Mr. KELLEY. You want more money for this purpose ?
Mr. KELLEY, And you want to take it out of the $400,000 that you are proposing to save from other purposes?
Dr. LAVINDER. Yes, sir. I would like to add this, that the cost accounting system shows a cost of $3.11 per day, which is too low, and that is because we have not the money. It should be about $4.20 per day.
Mr. KELLEY. I think you stated that a while ago.
Dr. LAVINDER. When they told us to cut it, we simply took our allotments and cut them accordingly and tried to live within the amount as reduced. Of course, the money is still available.
Mr. BYRNs. Is not the situation, then, this that under that order something like $400,000 has been withdrawn or taken away from you or withheld, and now you are asking for $200,000 more?
Mr. LAVINDER. No, sir; we are asking for $200,000 out of that $100,000.
Mr. HUDDLESON. We did that at the request of Gen. Dawes's commission. In this case we do not want the money, but we only want the limitation in the appropriation charged so that the limitation of $80,000 will be $280,000.
Mr. Byrns. Then, as a matter of fact, if the estimates submitted by the bureau are allowed by the committee it will amount to an appropriation of $200.000 in addition to the $400,000 that is being withheld ?
Mr. HUDDLESON. On the basis of the estimates; yes, sir; but my understanding is that we are not to request $200,000, but are simply to request a change in the wording of the appropriation.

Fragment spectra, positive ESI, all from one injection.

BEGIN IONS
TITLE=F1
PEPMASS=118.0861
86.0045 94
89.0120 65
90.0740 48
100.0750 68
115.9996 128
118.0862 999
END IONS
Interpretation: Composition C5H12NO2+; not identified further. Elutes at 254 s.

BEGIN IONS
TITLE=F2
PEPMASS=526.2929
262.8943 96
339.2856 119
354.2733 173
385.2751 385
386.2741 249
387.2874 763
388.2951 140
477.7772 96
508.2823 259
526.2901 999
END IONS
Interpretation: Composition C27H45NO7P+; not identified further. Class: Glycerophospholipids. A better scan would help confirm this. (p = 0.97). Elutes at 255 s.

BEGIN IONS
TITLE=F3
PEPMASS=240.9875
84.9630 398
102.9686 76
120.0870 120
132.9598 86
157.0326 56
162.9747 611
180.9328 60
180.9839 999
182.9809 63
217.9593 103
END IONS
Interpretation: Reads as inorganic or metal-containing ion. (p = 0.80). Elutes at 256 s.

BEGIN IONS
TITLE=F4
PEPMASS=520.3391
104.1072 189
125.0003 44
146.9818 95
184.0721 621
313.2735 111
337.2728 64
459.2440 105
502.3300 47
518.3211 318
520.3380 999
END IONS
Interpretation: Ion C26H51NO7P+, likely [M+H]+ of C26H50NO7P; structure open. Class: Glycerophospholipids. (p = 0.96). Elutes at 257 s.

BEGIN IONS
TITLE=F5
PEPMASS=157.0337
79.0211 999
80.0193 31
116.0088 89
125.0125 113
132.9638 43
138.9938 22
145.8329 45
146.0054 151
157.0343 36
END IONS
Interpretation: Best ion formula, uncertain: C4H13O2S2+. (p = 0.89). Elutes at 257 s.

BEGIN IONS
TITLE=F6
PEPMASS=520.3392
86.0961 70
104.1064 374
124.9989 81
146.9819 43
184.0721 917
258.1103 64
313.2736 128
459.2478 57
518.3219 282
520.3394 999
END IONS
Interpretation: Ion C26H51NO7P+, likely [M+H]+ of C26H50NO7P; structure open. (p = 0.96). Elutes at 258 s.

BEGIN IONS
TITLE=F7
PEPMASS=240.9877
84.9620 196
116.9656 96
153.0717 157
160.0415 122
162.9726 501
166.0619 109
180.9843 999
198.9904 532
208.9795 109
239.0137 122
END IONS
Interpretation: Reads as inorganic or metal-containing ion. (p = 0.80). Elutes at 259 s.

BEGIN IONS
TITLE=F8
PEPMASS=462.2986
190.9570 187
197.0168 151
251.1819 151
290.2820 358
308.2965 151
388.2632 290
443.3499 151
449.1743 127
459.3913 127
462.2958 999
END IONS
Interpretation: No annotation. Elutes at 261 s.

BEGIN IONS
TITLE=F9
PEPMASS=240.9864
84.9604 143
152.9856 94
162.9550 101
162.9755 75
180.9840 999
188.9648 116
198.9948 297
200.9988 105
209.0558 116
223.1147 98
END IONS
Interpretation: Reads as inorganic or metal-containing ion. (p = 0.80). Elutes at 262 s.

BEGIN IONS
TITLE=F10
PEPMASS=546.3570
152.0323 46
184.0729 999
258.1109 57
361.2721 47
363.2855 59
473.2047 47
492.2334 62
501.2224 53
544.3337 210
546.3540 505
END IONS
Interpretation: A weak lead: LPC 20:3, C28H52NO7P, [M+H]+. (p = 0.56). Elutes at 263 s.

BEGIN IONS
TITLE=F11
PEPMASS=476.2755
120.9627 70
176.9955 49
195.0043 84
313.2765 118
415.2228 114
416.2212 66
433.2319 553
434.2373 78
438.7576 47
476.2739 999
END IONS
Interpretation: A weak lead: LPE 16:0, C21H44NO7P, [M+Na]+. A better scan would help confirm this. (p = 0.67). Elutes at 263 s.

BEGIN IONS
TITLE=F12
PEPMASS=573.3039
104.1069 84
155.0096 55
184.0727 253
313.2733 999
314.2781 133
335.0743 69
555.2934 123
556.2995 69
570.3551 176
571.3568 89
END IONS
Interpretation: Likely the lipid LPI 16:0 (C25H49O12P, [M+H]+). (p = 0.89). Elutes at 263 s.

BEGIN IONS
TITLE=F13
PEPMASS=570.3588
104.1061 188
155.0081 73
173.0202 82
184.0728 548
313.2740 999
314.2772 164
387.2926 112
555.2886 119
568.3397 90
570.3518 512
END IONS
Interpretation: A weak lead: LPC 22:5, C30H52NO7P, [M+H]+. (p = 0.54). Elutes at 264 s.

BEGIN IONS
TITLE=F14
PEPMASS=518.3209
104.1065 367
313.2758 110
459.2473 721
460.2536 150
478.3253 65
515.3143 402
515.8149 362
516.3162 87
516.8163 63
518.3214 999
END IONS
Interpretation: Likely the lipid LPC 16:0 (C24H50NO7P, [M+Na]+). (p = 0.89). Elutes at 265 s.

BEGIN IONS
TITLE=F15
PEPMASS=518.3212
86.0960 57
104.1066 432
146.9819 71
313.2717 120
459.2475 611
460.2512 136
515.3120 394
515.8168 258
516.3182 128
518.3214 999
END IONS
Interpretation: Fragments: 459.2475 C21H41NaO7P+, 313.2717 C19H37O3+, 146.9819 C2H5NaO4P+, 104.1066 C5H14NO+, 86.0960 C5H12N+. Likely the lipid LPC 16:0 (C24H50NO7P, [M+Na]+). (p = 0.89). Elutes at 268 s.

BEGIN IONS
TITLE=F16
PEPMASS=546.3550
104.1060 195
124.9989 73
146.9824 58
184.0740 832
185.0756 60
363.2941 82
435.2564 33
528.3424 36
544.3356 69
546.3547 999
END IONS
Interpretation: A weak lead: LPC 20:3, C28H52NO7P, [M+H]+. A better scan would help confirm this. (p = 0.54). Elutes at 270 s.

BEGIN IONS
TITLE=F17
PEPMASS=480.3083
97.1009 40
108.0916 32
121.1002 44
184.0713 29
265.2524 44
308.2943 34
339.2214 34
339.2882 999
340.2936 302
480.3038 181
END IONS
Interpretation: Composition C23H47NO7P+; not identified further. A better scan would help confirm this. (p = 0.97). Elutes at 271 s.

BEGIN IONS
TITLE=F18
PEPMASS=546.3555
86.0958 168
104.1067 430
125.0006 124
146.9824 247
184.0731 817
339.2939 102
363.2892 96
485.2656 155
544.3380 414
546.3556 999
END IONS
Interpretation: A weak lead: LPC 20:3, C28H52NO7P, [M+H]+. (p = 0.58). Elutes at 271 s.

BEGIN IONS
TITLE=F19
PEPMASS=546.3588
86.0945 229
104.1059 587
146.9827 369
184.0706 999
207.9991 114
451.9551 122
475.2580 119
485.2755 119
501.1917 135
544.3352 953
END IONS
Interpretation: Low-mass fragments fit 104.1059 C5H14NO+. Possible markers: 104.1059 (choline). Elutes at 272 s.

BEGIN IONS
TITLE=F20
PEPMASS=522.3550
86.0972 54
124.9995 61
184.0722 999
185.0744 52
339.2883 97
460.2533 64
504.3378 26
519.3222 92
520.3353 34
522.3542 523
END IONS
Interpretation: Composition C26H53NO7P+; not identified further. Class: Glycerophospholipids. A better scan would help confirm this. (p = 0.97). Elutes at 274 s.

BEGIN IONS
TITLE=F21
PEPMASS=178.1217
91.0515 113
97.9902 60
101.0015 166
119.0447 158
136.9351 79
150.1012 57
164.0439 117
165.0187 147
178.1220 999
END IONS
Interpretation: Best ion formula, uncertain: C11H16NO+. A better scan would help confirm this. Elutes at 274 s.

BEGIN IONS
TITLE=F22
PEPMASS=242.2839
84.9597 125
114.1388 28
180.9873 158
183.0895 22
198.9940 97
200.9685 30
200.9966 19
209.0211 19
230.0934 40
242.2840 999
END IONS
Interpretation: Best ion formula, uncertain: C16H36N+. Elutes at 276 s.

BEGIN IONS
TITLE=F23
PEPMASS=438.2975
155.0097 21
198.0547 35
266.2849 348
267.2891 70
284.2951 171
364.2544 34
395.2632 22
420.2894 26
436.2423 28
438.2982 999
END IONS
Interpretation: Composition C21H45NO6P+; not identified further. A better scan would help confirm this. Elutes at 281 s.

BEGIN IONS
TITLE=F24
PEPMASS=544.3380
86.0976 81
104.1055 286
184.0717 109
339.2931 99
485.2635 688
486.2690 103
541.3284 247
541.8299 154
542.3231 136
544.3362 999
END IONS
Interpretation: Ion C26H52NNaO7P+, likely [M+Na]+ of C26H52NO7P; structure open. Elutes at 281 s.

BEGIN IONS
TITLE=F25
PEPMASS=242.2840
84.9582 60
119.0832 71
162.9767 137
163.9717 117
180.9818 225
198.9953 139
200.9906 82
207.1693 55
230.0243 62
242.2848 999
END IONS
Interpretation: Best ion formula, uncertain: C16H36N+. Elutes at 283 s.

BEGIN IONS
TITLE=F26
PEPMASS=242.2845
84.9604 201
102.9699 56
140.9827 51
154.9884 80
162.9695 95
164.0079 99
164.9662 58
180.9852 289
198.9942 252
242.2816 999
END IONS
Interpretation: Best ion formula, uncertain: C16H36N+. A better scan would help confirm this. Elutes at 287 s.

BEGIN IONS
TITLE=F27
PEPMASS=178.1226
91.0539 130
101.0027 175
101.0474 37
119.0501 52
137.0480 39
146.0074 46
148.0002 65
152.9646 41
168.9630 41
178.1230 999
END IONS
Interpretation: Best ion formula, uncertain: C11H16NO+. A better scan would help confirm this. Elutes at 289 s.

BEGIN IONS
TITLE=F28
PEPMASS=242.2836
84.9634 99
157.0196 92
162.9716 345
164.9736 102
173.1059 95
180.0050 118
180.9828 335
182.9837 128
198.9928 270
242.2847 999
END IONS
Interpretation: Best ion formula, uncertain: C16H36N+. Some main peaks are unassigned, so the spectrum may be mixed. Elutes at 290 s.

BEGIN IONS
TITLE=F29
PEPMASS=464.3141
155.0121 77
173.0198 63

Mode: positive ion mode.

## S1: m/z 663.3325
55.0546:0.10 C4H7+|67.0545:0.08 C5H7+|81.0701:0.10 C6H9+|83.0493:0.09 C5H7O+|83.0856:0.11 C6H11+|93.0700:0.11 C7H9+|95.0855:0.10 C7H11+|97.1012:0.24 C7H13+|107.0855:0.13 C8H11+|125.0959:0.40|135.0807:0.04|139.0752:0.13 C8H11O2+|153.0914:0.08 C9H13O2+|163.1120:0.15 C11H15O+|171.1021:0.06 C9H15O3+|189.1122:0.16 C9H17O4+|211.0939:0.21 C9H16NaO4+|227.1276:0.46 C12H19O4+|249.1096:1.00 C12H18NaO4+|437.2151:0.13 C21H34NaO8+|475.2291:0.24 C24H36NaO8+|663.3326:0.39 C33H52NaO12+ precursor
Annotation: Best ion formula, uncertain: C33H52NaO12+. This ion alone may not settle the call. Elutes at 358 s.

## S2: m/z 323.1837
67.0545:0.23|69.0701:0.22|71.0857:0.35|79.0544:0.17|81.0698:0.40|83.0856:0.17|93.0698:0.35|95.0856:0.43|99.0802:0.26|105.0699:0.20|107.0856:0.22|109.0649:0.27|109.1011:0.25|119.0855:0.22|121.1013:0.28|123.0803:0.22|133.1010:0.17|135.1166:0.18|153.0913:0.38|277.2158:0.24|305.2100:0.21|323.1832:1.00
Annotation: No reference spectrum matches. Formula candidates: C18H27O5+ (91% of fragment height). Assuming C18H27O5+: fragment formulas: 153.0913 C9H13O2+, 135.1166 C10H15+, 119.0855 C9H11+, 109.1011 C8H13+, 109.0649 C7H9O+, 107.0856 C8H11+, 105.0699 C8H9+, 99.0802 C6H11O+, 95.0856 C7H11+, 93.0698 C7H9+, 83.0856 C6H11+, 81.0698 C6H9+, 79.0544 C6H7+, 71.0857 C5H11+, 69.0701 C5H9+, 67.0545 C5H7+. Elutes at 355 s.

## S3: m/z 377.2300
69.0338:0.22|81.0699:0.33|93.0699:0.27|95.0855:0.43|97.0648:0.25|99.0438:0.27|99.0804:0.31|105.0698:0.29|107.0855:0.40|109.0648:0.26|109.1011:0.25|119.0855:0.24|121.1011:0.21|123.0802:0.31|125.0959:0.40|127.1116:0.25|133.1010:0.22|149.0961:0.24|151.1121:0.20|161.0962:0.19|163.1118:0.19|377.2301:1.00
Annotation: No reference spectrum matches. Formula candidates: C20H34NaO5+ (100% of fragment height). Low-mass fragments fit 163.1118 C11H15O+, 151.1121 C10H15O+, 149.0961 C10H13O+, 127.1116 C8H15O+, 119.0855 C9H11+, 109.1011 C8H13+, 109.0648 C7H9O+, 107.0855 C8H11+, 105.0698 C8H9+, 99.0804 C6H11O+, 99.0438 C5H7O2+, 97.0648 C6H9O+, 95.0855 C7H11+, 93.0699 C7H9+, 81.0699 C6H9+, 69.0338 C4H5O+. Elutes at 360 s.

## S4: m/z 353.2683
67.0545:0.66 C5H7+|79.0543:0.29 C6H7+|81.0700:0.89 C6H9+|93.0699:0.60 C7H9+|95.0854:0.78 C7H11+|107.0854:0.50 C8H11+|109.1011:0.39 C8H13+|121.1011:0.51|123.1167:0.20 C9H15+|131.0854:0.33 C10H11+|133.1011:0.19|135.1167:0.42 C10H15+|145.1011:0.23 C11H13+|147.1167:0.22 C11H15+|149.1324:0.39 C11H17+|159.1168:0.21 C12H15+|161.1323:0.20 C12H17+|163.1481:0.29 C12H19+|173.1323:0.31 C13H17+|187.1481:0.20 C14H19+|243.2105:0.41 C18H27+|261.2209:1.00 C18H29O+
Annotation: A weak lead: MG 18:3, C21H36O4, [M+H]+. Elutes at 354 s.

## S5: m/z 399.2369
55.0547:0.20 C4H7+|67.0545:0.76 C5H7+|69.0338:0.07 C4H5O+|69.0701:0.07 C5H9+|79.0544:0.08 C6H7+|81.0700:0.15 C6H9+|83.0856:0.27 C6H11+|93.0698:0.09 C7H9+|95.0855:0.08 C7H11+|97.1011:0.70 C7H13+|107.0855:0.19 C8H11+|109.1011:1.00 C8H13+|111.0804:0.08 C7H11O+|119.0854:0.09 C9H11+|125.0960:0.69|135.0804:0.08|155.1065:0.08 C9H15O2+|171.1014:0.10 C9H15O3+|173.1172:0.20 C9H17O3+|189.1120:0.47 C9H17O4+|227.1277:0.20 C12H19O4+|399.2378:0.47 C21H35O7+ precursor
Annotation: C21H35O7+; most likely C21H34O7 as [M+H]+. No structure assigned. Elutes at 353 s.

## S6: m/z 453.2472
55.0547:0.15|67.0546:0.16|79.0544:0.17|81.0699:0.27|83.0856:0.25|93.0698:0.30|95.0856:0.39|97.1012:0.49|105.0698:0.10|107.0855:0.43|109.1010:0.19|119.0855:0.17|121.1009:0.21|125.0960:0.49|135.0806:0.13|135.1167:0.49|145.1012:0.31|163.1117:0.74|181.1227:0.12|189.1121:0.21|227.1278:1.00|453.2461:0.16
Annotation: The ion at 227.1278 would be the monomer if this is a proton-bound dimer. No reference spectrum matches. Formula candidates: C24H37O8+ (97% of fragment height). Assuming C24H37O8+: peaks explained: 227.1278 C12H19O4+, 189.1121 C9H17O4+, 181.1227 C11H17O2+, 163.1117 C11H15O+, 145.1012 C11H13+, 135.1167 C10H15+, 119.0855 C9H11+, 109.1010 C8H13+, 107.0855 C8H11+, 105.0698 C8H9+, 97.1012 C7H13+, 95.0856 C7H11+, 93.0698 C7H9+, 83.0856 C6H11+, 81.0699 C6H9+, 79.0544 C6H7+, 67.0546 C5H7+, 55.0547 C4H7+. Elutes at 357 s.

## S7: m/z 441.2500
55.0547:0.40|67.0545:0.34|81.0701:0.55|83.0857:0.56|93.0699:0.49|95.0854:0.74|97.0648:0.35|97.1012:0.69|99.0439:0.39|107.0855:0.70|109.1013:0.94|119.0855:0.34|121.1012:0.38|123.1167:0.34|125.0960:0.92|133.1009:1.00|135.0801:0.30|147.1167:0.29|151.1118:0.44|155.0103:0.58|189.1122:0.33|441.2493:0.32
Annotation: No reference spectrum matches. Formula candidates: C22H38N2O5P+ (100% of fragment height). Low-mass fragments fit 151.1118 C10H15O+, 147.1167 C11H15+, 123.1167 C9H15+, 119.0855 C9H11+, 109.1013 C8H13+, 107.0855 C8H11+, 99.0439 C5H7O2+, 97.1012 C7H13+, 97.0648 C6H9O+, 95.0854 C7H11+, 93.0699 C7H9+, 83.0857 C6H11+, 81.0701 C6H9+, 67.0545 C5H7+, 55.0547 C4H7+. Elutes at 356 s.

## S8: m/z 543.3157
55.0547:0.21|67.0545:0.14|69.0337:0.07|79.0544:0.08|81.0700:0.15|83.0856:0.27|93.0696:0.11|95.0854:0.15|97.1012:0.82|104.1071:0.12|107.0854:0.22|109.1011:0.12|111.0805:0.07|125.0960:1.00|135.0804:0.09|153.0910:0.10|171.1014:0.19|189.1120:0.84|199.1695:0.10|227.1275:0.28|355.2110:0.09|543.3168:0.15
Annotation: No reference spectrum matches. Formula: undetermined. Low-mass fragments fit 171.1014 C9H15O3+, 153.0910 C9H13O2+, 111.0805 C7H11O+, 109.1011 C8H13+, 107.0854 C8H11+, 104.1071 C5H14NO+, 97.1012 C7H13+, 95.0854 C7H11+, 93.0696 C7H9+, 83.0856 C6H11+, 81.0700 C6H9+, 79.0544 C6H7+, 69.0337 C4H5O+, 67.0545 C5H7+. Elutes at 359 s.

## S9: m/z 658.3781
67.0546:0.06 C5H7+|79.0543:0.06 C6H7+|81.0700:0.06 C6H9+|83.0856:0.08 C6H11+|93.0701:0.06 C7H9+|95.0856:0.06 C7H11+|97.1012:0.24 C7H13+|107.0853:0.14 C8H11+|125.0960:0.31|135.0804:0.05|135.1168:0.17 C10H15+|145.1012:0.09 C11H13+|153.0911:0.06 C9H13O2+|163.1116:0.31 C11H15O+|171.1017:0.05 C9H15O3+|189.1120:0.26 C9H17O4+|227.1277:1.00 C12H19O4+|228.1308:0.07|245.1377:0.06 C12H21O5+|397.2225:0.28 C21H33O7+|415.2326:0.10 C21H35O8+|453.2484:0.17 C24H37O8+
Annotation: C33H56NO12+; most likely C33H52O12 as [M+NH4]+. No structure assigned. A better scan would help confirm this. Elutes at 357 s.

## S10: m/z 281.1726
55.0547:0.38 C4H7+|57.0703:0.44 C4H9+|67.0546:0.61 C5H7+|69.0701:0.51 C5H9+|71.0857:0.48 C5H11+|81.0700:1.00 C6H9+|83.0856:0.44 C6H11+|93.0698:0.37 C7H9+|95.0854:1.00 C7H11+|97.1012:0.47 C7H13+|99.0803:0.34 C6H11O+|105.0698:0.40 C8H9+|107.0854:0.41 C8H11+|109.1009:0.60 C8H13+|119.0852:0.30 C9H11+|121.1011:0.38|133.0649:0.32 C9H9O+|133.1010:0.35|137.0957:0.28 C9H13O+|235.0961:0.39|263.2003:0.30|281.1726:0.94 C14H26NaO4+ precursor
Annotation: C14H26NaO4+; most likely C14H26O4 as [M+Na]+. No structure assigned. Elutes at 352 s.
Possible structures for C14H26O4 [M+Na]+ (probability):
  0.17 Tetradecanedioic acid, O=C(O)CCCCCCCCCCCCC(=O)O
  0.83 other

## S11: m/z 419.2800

Mr. KELLEY. In purchasing supplies for the Public Health Service, what do you say about the prevailing market price now as compared with the market price prevailing at the time you prepared your estimates? There has probably been a decline of more than 10 per cent?
Dr. LAVINDER. I would not like to say how much the figures have declined.
Mr. KELLEY. Is it not probable that the budget commissioner at the time you were making the suggestion was working on the basis of the decline in prices!
Dr. LAVINDER. It may have been.
Mr. HUDDLESON. I think he said after a time-not then-but that he expected a decline during the year.
Mr. KELLEY. And the 10 per cent cut would give you just as much money as you expected to use at the time the appropriation was made.
The CHAIRMAN. For the quarantine service you are asking for $389,000, which is in addition to the $350,000 you already have?
Dr. CREEL. Yes, sir.